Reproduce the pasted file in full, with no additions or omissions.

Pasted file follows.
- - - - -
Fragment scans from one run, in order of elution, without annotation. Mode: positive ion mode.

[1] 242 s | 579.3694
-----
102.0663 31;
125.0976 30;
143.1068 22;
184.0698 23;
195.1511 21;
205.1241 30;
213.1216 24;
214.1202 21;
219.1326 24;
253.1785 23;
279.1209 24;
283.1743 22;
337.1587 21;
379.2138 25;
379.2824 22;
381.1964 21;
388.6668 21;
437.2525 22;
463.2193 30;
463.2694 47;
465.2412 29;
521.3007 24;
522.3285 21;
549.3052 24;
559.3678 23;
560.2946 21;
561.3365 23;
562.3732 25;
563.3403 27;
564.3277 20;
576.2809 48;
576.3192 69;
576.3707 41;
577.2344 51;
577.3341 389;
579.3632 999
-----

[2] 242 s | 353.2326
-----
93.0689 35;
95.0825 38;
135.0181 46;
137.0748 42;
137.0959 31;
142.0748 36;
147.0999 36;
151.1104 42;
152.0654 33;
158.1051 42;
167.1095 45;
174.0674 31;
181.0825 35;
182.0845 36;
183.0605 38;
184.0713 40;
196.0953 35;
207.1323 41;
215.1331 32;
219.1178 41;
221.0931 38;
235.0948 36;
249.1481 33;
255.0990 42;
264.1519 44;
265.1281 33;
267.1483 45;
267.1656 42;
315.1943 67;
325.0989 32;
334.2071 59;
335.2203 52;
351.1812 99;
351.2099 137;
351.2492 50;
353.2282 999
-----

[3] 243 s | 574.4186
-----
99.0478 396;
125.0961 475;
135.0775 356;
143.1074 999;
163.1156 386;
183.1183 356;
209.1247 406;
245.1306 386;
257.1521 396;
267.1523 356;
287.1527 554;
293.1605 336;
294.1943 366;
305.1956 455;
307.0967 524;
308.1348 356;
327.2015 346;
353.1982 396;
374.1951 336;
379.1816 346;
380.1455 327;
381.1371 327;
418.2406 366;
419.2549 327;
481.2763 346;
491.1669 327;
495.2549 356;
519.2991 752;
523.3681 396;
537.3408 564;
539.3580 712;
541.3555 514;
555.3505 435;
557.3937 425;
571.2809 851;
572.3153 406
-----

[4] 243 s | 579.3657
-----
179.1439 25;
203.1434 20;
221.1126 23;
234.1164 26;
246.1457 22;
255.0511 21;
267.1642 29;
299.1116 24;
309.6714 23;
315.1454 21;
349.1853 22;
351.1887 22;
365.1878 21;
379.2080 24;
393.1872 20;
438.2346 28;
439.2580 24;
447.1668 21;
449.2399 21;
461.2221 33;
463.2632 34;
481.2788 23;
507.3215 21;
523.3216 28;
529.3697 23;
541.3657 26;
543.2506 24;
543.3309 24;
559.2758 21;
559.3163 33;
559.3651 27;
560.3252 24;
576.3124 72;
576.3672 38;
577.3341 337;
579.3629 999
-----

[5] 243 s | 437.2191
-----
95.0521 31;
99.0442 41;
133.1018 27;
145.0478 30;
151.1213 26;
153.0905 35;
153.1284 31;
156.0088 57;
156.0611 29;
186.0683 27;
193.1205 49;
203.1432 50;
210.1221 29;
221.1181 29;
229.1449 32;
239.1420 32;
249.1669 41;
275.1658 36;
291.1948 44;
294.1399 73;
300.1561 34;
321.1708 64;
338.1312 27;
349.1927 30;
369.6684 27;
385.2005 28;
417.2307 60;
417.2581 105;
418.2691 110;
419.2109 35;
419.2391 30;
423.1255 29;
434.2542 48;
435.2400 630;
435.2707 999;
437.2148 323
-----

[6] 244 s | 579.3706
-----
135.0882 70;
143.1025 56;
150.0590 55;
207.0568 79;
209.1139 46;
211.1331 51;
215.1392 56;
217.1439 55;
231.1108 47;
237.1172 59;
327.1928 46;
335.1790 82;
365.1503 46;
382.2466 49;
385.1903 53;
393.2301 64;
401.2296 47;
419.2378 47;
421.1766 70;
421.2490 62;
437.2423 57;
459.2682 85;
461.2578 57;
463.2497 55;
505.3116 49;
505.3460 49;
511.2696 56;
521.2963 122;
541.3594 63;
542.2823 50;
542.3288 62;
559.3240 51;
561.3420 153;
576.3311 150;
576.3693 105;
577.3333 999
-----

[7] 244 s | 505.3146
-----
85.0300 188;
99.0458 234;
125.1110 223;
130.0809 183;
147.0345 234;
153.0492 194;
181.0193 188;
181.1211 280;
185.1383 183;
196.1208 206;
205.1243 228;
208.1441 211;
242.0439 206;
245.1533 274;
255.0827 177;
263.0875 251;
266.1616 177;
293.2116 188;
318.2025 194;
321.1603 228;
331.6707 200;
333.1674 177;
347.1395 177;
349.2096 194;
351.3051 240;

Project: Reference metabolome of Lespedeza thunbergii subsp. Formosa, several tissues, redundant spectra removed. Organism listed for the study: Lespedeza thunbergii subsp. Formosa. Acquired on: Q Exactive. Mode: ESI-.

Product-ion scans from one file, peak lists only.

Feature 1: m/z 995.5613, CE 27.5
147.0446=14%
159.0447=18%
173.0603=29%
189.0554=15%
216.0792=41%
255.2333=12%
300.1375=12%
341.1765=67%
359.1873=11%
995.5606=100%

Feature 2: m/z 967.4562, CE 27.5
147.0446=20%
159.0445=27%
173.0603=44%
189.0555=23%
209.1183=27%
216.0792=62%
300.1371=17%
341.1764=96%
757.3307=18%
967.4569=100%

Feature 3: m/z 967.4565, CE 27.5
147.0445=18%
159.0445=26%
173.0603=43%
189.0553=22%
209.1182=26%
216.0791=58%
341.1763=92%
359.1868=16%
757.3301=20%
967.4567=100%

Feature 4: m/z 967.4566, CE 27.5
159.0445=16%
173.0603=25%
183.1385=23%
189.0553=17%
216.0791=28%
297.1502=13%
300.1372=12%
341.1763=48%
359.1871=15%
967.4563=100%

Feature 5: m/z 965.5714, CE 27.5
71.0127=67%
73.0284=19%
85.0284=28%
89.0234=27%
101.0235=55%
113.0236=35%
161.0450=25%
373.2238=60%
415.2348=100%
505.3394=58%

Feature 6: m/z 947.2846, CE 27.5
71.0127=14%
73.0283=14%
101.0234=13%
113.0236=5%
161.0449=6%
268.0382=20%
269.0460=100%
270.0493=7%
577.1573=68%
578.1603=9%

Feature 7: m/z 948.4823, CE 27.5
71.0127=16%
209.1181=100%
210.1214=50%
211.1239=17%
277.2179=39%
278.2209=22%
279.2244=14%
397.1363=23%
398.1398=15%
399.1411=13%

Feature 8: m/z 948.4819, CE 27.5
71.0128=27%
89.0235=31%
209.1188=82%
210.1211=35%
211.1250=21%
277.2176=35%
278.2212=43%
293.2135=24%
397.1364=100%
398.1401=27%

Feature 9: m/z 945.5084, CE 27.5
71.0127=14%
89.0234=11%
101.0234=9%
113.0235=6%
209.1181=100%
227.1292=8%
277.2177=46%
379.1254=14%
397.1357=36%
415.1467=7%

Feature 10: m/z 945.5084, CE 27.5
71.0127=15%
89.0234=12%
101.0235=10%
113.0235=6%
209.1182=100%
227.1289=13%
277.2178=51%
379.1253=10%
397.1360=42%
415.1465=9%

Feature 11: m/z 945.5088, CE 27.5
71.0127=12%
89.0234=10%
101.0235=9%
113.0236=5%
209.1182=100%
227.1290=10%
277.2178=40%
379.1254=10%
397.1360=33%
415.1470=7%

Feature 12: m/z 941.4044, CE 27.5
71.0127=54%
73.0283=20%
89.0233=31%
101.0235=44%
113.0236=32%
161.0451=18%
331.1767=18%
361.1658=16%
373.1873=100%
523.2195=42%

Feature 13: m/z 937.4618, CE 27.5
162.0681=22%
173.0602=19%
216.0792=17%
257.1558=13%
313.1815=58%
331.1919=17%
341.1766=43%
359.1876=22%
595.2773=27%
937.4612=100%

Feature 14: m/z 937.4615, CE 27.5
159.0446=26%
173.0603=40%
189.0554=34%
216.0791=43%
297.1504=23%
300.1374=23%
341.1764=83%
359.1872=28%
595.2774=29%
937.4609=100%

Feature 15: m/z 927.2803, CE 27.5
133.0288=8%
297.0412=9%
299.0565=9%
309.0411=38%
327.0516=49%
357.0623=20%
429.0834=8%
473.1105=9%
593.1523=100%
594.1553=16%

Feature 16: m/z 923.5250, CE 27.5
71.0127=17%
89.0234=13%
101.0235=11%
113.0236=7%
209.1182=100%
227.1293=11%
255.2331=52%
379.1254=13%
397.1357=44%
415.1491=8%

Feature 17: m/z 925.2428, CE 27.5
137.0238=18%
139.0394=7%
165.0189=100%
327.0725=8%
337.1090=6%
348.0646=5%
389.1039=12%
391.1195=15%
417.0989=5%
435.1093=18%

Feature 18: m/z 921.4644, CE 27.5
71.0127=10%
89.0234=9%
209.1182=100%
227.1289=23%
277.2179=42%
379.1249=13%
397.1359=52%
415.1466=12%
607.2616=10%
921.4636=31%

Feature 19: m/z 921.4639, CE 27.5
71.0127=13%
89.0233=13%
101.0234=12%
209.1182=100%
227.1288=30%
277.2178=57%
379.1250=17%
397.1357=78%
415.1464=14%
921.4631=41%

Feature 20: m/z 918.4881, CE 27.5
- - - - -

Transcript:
Fragment scans from one run, in order of elution, without annotation. Mode: positive ion mode.

[1] 242 s | 579.3694
-----
102.0663 31;
125.0976 30;
143.1068 22;
184.0698 23;
195.1511 21;
205.1241 30;
213.1216 24;
214.1202 21;
219.1326 24;
253.1785 23;
279.1209 24;
283.1743 22;
337.1587 21;
379.2138 25;
379.2824 22;
381.1964 21;
388.6668 21;
437.2525 22;
463.2193 30;
463.2694 47;
465.2412 29;
521.3007 24;
522.3285 21;
549.3052 24;
559.3678 23;
560.2946 21;
561.3365 23;
562.3732 25;
563.3403 27;
564.3277 20;
576.2809 48;
576.3192 69;
576.3707 41;
577.2344 51;
577.3341 389;
579.3632 999
-----

[2] 242 s | 353.2326
-----
93.0689 35;
95.0825 38;
135.0181 46;
137.0748 42;
137.0959 31;
142.0748 36;
147.0999 36;
151.1104 42;
152.0654 33;
158.1051 42;
167.1095 45;
174.0674 31;
181.0825 35;
182.0845 36;
183.0605 38;
184.0713 40;
196.0953 35;
207.1323 41;
215.1331 32;
219.1178 41;
221.0931 38;
235.0948 36;
249.1481 33;
255.0990 42;
264.1519 44;
265.1281 33;
267.1483 45;
267.1656 42;
315.1943 67;
325.0989 32;
334.2071 59;
335.2203 52;
351.1812 99;
351.2099 137;
351.2492 50;
353.2282 999
-----

[3] 243 s | 574.4186
-----
99.0478 396;
125.0961 475;
135.0775 356;
143.1074 999;
163.1156 386;
183.1183 356;
209.1247 406;
245.1306 386;
257.1521 396;
267.1523 356;
287.1527 554;
293.1605 336;
294.1943 366;
305.1956 455;
307.0967 524;
308.1348 356;
327.2015 346;
353.1982 396;
374.1951 336;
379.1816 346;
380.1455 327;
381.1371 327;
418.2406 366;
419.2549 327;
481.2763 346;
491.1669 327;
495.2549 356;
519.2991 752;
523.3681 396;
537.3408 564;
539.3580 712;
541.3555 514;
555.3505 435;
557.3937 425;
571.2809 851;
572.3153 406
-----

[4] 243 s | 579.3657
-----
179.1439 25;
203.1434 20;
221.1126 23;
234.1164 26;
246.1457 22;
255.0511 21;
267.1642 29;
299.1116 24;
309.6714 23;
315.1454 21;
349.1853 22;
351.1887 22;
365.1878 21;
379.2080 24;
393.1872 20;
438.2346 28;
439.2580 24;
447.1668 21;
449.2399 21;
461.2221 33;
463.2632 34;
481.2788 23;
507.3215 21;
523.3216 28;
529.3697 23;
541.3657 26;
543.2506 24;
543.3309 24;
559.2758 21;
559.3163 33;
559.3651 27;
560.3252 24;
576.3124 72;
576.3672 38;
577.3341 337;
579.3629 999
-----

[5] 243 s | 437.2191
-----
95.0521 31;
99.0442 41;
133.1018 27;
145.0478 30;
151.1213 26;
153.0905 35;
153.1284 31;
156.0088 57;
156.0611 29;
186.0683 27;
193.1205 49;
203.1432 50;
210.1221 29;
221.1181 29;
229.1449 32;
239.1420 32;
249.1669 41;
275.1658 36;
291.1948 44;
294.1399 73;
300.1561 34;
321.1708 64;
338.1312 27;
349.1927 30;
369.6684 27;
385.2005 28;
417.2307 60;
417.2581 105;
418.2691 110;
419.2109 35;
419.2391 30;
423.1255 29;
434.2542 48;
435.2400 630;
435.2707 999;
437.2148 323
-----

[6] 244 s | 579.3706
-----
135.0882 70;
143.1025 56;
150.0590 55;
207.0568 79;
209.1139 46;
211.1331 51;
215.1392 56;
217.1439 55;
231.1108 47;
237.1172 59;
327.1928 46;
335.1790 82;
365.1503 46;
382.2466 49;
385.1903 53;
393.2301 64;
401.2296 47;
419.2378 47;
421.1766 70;
421.2490 62;
437.2423 57;
459.2682 85;
461.2578 57;
463.2497 55;
505.3116 49;
505.3460 49;
511.2696 56;
521.2963 122;
541.3594 63;
542.2823 50;
542.3288 62;
559.3240 51;
561.3420 153;
576.3311 150;
576.3693 105;
577.3333 999
-----

[7] 244 s | 505.3146
-----
85.0300 188;
99.0458 234;
125.1110 223;
130.0809 183;
147.0345 234;
153.0492 194;
181.0193 188;
181.1211 280;
185.1383 183;
196.1208 206;
205.1243 228;
208.1441 211;
242.0439 206;
245.1533 274;
255.0827 177;
263.0875 251;
266.1616 177;
293.2116 188;
318.2025 194;
321.1603 228;
331.6707 200;
333.1674 177;
347.1395 177;
349.2096 194;
351.3051 240;

Project: Reference metabolome of Lespedeza thunbergii subsp. Formosa, several tissues, redundant spectra removed. Organism listed for the study: Lespedeza thunbergii subsp. Formosa. Acquired on: Q Exactive. Mode: ESI-.

Product-ion scans from one file, peak lists only.

Feature 1: m/z 995.5613, CE 27.5
147.0446=14%
159.0447=18%
173.0603=29%
189.0554=15%
216.0792=41%
255.2333=12%
300.1375=12%
341.1765=67%
359.1873=11%
995.5606=100%

Feature 2: m/z 967.4562, CE 27.5
147.0446=20%
159.0445=27%
173.0603=44%
189.0555=23%
209.1183=27%
216.0792=62%
300.1371=17%
341.1764=96%
757.3307=18%
967.4569=100%

Feature 3: m/z 967.4565, CE 27.5
147.0445=18%
159.0445=26%
173.0603=43%
189.0553=22%
209.1182=26%
216.0791=58%
341.1763=92%
359.1868=16%
757.3301=20%
967.4567=100%

Feature 4: m/z 967.4566, CE 27.5
159.0445=16%
173.0603=25%
183.1385=23%
189.0553=17%
216.0791=28%
297.1502=13%
300.1372=12%
341.1763=48%
359.1871=15%
967.4563=100%

Feature 5: m/z 965.5714, CE 27.5
71.0127=67%
73.0284=19%
85.0284=28%
89.0234=27%
101.0235=55%
113.0236=35%
161.0450=25%
373.2238=60%
415.2348=100%
505.3394=58%

Feature 6: m/z 947.2846, CE 27.5
71.0127=14%
73.0283=14%
101.0234=13%
113.0236=5%
161.0449=6%
268.0382=20%
269.0460=100%
270.0493=7%
577.1573=68%
578.1603=9%

Feature 7: m/z 948.4823, CE 27.5
71.0127=16%
209.1181=100%
210.1214=50%
211.1239=17%
277.2179=39%
278.2209=22%
279.2244=14%
397.1363=23%
398.1398=15%
399.1411=13%

Feature 8: m/z 948.4819, CE 27.5
71.0128=27%
89.0235=31%
209.1188=82%
210.1211=35%
211.1250=21%
277.2176=35%
278.2212=43%
293.2135=24%
397.1364=100%
398.1401=27%

Feature 9: m/z 945.5084, CE 27.5
71.0127=14%
89.0234=11%
101.0234=9%
113.0235=6%
209.1181=100%
227.1292=8%
277.2177=46%
379.1254=14%
397.1357=36%
415.1467=7%

Feature 10: m/z 945.5084, CE 27.5
71.0127=15%
89.0234=12%
101.0235=10%
113.0235=6%
209.1182=100%
227.1289=13%
277.2178=51%
379.1253=10%
397.1360=42%
415.1465=9%

Feature 11: m/z 945.5088, CE 27.5
71.0127=12%
89.0234=10%
101.0235=9%
113.0236=5%
209.1182=100%
227.1290=10%
277.2178=40%
379.1254=10%
397.1360=33%
415.1470=7%

Feature 12: m/z 941.4044, CE 27.5
71.0127=54%
73.0283=20%
89.0233=31%
101.0235=44%
113.0236=32%
161.0451=18%
331.1767=18%
361.1658=16%
373.1873=100%
523.2195=42%

Feature 13: m/z 937.4618, CE 27.5
162.0681=22%
173.0602=19%
216.0792=17%
257.1558=13%
313.1815=58%
331.1919=17%
341.1766=43%
359.1876=22%
595.2773=27%
937.4612=100%

Feature 14: m/z 937.4615, CE 27.5
159.0446=26%
173.0603=40%
189.0554=34%
216.0791=43%
297.1504=23%
300.1374=23%
341.1764=83%
359.1872=28%
595.2774=29%
937.4609=100%

Feature 15: m/z 927.2803, CE 27.5
133.0288=8%
297.0412=9%
299.0565=9%
309.0411=38%
327.0516=49%
357.0623=20%
429.0834=8%
473.1105=9%
593.1523=100%
594.1553=16%

Feature 16: m/z 923.5250, CE 27.5
71.0127=17%
89.0234=13%
101.0235=11%
113.0236=7%
209.1182=100%
227.1293=11%
255.2331=52%
379.1254=13%
397.1357=44%
415.1491=8%

Feature 17: m/z 925.2428, CE 27.5
137.0238=18%
139.0394=7%
165.0189=100%
327.0725=8%
337.1090=6%
348.0646=5%
389.1039=12%
391.1195=15%
417.0989=5%
435.1093=18%

Feature 18: m/z 921.4644, CE 27.5
71.0127=10%
89.0234=9%
209.1182=100%
227.1289=23%
277.2179=42%
379.1249=13%
397.1359=52%
415.1466=12%
607.2616=10%
921.4636=31%

Feature 19: m/z 921.4639, CE 27.5
71.0127=13%
89.0233=13%
101.0234=12%
209.1182=100%
227.1288=30%
277.2178=57%
379.1250=17%
397.1357=78%
415.1464=14%
921.4631=41%

Feature 20: m/z 918.4881, CE 27.5